Centralized states gradually form in the Himalayan region. In the fifteenth century, Tibet, the Gelugpa sect of Buddhism consolidates its religious and temporal power in central Tibet with the help of Chinese patronage. Tibetan Buddhism, after centuries of looking to India for religious texts and teachers, develops a flourishing tradition in its own right. A distinctive indigenous and hybrid Buddhist painting style emerges in Tibet, drawing principally on Chinese and Nepali styles.
The Kathmandu valley (in present-day Nepal) is united under Malla rule until 1482. Newari is the dominant language of the valley. Buddhism continues to expand its influence.
The Gelugpa school of Tibetan Buddhism, founded by Tsong Khapa in 1379, rises to political and religious prominence in central Tibet, becoming the most powerful of the four main Tibetan Buddhist schools (the others are Nyingmapa, Kagyupa, and Sakya). Leaders construct three major monasteries in the Lhasa area: Ganden in 1409, Drepung in 1416, and Sera in 1419. Monasteries act as the major schools and cultural centers of the Tibetan Buddhist tradition into the modern period. The royal court of Ming China patronize Tibetan Buddhism, inviting lamas (religious teachers) to court, and bestowing gifts and titles on monks.
After the death of King Jayayakshamalla (r. 1428–1480), Nepal is divided into the three kingdoms of Kathmandu, Patan, and Bhaktapur (Bhadgaon), each ruled by one of his sons. The three Malla kingdoms flourish until 1768.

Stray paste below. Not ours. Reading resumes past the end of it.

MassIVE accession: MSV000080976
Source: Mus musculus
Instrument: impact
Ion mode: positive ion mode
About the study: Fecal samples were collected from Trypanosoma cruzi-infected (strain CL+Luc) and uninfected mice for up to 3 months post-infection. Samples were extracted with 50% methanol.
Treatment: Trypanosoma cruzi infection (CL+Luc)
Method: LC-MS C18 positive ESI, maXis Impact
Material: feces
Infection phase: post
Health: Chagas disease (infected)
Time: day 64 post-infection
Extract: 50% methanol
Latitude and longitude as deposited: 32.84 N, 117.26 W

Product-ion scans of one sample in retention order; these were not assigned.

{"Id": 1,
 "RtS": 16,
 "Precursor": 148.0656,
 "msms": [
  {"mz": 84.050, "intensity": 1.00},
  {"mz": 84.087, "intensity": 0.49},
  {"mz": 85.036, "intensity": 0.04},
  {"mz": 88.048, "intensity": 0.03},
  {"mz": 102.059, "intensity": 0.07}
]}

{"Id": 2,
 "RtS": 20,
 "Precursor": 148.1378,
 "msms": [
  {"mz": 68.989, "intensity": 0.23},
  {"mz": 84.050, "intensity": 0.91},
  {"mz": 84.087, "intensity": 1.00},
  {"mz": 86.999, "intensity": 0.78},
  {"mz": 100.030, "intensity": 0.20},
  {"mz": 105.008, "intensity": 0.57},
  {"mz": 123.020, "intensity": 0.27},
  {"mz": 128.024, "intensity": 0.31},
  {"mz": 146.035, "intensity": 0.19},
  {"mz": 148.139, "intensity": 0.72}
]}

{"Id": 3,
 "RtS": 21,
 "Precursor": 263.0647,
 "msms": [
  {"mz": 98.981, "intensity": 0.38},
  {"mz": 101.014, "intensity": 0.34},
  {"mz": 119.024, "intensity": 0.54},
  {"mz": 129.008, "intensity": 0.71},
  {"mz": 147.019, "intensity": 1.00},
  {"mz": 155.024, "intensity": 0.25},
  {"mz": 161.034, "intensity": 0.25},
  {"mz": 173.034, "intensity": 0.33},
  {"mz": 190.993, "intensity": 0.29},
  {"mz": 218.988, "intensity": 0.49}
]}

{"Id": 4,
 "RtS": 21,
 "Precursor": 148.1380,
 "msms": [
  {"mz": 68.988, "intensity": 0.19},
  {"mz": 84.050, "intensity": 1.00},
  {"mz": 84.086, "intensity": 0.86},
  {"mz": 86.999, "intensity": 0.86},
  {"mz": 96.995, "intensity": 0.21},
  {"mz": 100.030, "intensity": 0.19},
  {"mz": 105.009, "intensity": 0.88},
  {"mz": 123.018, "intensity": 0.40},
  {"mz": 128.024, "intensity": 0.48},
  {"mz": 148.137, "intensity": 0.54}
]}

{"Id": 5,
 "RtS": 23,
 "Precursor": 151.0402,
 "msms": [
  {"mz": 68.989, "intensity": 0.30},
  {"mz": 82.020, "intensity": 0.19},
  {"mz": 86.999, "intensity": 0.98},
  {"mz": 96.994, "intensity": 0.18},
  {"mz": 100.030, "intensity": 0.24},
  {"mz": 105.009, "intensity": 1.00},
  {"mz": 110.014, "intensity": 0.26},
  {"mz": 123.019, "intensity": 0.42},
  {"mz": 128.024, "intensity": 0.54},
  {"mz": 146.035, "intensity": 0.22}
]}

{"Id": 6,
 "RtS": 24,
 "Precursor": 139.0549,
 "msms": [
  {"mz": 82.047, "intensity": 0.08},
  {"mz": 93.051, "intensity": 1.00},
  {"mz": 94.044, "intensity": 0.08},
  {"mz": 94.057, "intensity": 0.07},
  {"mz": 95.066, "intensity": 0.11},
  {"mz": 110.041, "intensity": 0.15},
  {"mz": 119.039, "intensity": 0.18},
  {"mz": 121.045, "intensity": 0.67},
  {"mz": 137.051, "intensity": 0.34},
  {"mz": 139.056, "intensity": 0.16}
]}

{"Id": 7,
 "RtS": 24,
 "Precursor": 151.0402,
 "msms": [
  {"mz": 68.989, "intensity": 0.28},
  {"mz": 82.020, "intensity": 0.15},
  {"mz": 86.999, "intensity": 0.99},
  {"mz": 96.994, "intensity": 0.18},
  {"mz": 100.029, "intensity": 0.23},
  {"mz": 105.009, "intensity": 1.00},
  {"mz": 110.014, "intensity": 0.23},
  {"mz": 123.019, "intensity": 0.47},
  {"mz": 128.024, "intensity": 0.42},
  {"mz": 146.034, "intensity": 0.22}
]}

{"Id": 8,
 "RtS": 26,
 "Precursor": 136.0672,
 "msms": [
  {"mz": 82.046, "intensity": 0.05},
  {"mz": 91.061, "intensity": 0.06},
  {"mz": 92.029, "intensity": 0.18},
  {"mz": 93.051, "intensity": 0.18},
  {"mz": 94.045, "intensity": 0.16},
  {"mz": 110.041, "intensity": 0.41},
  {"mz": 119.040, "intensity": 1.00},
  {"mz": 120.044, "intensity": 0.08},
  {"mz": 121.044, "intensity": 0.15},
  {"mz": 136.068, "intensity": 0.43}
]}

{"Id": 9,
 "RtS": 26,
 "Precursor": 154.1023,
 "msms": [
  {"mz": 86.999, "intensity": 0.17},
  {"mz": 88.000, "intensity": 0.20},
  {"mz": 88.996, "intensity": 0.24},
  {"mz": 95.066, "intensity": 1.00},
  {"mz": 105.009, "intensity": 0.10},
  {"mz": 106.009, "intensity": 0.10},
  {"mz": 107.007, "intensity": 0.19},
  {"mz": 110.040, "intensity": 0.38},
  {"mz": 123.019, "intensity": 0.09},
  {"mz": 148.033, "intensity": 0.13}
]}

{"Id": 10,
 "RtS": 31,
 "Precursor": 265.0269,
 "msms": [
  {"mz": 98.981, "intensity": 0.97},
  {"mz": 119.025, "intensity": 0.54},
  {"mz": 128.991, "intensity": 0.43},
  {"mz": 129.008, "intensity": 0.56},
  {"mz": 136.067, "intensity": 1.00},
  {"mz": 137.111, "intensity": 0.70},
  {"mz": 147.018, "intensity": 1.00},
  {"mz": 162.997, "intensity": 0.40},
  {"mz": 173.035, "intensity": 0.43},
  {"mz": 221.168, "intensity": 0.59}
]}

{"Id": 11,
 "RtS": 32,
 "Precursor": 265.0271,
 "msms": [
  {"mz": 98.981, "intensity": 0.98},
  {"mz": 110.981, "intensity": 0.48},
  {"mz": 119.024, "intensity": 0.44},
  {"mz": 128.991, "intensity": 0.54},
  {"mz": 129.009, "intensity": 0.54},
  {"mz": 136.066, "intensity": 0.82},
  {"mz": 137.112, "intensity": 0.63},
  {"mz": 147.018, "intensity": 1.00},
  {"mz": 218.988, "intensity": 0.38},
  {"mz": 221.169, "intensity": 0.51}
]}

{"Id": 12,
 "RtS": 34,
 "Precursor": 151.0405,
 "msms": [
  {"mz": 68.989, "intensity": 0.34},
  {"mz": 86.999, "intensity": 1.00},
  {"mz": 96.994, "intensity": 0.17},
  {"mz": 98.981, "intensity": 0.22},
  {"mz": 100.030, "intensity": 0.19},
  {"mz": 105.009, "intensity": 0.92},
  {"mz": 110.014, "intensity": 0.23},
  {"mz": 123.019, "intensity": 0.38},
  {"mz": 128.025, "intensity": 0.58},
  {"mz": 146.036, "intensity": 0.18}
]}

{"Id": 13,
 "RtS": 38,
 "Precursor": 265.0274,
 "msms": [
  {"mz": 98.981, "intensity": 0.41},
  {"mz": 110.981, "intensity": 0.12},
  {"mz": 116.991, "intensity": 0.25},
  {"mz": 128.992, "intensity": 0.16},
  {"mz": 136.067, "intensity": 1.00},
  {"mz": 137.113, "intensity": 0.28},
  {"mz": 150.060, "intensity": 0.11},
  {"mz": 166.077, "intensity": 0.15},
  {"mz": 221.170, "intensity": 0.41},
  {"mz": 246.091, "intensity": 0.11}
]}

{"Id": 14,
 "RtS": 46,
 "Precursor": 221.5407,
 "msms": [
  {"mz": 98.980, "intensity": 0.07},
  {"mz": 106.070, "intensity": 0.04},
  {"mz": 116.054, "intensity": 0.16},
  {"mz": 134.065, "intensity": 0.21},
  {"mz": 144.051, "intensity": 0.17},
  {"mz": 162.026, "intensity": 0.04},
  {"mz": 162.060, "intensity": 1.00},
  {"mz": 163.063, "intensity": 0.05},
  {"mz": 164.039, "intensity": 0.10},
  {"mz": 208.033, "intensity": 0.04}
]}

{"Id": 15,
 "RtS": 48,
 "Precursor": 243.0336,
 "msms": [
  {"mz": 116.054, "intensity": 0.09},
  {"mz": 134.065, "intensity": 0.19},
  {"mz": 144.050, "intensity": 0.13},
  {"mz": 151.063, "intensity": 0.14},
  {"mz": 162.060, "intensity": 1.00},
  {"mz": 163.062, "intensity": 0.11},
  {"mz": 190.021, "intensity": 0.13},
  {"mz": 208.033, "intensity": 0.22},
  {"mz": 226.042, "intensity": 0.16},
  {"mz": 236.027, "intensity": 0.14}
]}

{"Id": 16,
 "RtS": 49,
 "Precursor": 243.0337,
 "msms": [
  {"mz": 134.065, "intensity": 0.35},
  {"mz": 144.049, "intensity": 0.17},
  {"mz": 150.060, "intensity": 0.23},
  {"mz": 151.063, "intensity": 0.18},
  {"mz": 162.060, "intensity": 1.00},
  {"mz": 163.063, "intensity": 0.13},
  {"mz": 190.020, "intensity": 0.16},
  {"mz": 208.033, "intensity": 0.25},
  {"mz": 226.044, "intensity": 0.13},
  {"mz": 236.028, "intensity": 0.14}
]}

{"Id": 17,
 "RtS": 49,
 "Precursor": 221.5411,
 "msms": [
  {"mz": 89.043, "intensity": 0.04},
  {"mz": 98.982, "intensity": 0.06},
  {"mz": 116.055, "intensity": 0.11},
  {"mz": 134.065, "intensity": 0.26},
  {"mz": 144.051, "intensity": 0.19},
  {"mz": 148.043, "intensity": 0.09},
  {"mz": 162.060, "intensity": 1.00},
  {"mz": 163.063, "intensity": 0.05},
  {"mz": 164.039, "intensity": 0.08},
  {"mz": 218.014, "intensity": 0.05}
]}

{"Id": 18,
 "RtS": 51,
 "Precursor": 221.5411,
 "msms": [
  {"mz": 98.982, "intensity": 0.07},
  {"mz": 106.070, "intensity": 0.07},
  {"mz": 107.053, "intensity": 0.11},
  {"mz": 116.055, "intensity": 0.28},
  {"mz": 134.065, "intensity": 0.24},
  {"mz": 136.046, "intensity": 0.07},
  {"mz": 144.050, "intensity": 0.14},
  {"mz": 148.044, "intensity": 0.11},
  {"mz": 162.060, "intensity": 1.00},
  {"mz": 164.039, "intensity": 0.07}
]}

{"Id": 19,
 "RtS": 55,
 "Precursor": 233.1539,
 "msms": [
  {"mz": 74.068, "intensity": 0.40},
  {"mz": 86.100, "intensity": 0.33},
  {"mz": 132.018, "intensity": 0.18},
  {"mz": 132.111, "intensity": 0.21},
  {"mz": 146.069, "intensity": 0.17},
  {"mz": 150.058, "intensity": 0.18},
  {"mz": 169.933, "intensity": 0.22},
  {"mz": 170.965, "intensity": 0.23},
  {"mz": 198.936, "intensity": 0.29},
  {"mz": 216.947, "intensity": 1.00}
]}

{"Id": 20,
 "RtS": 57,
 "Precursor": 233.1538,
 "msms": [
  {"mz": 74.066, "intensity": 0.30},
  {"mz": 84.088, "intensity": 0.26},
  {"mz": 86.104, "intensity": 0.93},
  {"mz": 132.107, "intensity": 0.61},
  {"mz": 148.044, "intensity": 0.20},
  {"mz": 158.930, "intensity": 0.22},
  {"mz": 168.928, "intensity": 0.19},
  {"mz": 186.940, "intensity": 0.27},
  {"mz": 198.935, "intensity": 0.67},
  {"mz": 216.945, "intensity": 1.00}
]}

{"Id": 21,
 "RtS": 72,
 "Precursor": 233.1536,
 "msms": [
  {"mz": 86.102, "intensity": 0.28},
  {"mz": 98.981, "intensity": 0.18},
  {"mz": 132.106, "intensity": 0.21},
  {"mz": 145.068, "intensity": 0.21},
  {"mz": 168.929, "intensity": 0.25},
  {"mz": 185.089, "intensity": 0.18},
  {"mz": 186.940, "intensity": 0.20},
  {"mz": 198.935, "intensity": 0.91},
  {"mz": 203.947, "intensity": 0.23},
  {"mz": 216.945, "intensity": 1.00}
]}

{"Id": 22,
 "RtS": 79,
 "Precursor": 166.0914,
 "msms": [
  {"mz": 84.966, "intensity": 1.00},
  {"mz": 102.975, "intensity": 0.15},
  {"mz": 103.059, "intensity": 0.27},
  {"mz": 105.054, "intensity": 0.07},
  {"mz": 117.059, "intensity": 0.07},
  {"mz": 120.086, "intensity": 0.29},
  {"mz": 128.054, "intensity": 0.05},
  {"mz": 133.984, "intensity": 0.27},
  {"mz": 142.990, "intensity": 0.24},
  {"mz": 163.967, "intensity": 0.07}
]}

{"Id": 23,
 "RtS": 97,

Mongol tribes migrate into northern Tibet. In 1578, Altan Khan, ruler of the Tumed Mongols, invites Sonam Gyatso, third incarnation of the abbot of Drepung, the main Gelugpa monastery, to his court. Khan bestows upon Gyatso the Mongolian title of “Dalai Lama” (“Ocean of Wisdom”). The title is also given posthumously to two abbots of Drepung monastery, thus Sonam Gyatso is actually the third to be so named. The title is hereditary and the fourth Dalai Lama is a grandson of Altan Khan, who, with his followers, converts to the Gelugpa school of Tibetan Buddhism. The Dalai Lama acts as the spiritual and temporal ruler of Tibet from this period, until the onset of Chinese rule in the twentieth century.
Bhutan remains a region of small principalities. The Drukpa subsect of the Kagyupa school of Tibetan Buddhism is the dominant religion in the region.
“Himalayan Region, 1400–1600 A.D.” In Heilbrunn Timeline of Art History. New York: The Metropolitan Museum of Art, 2000–. http://www.metmuseum.org/toah/ht/?period=08®ion=ssh (October 2002)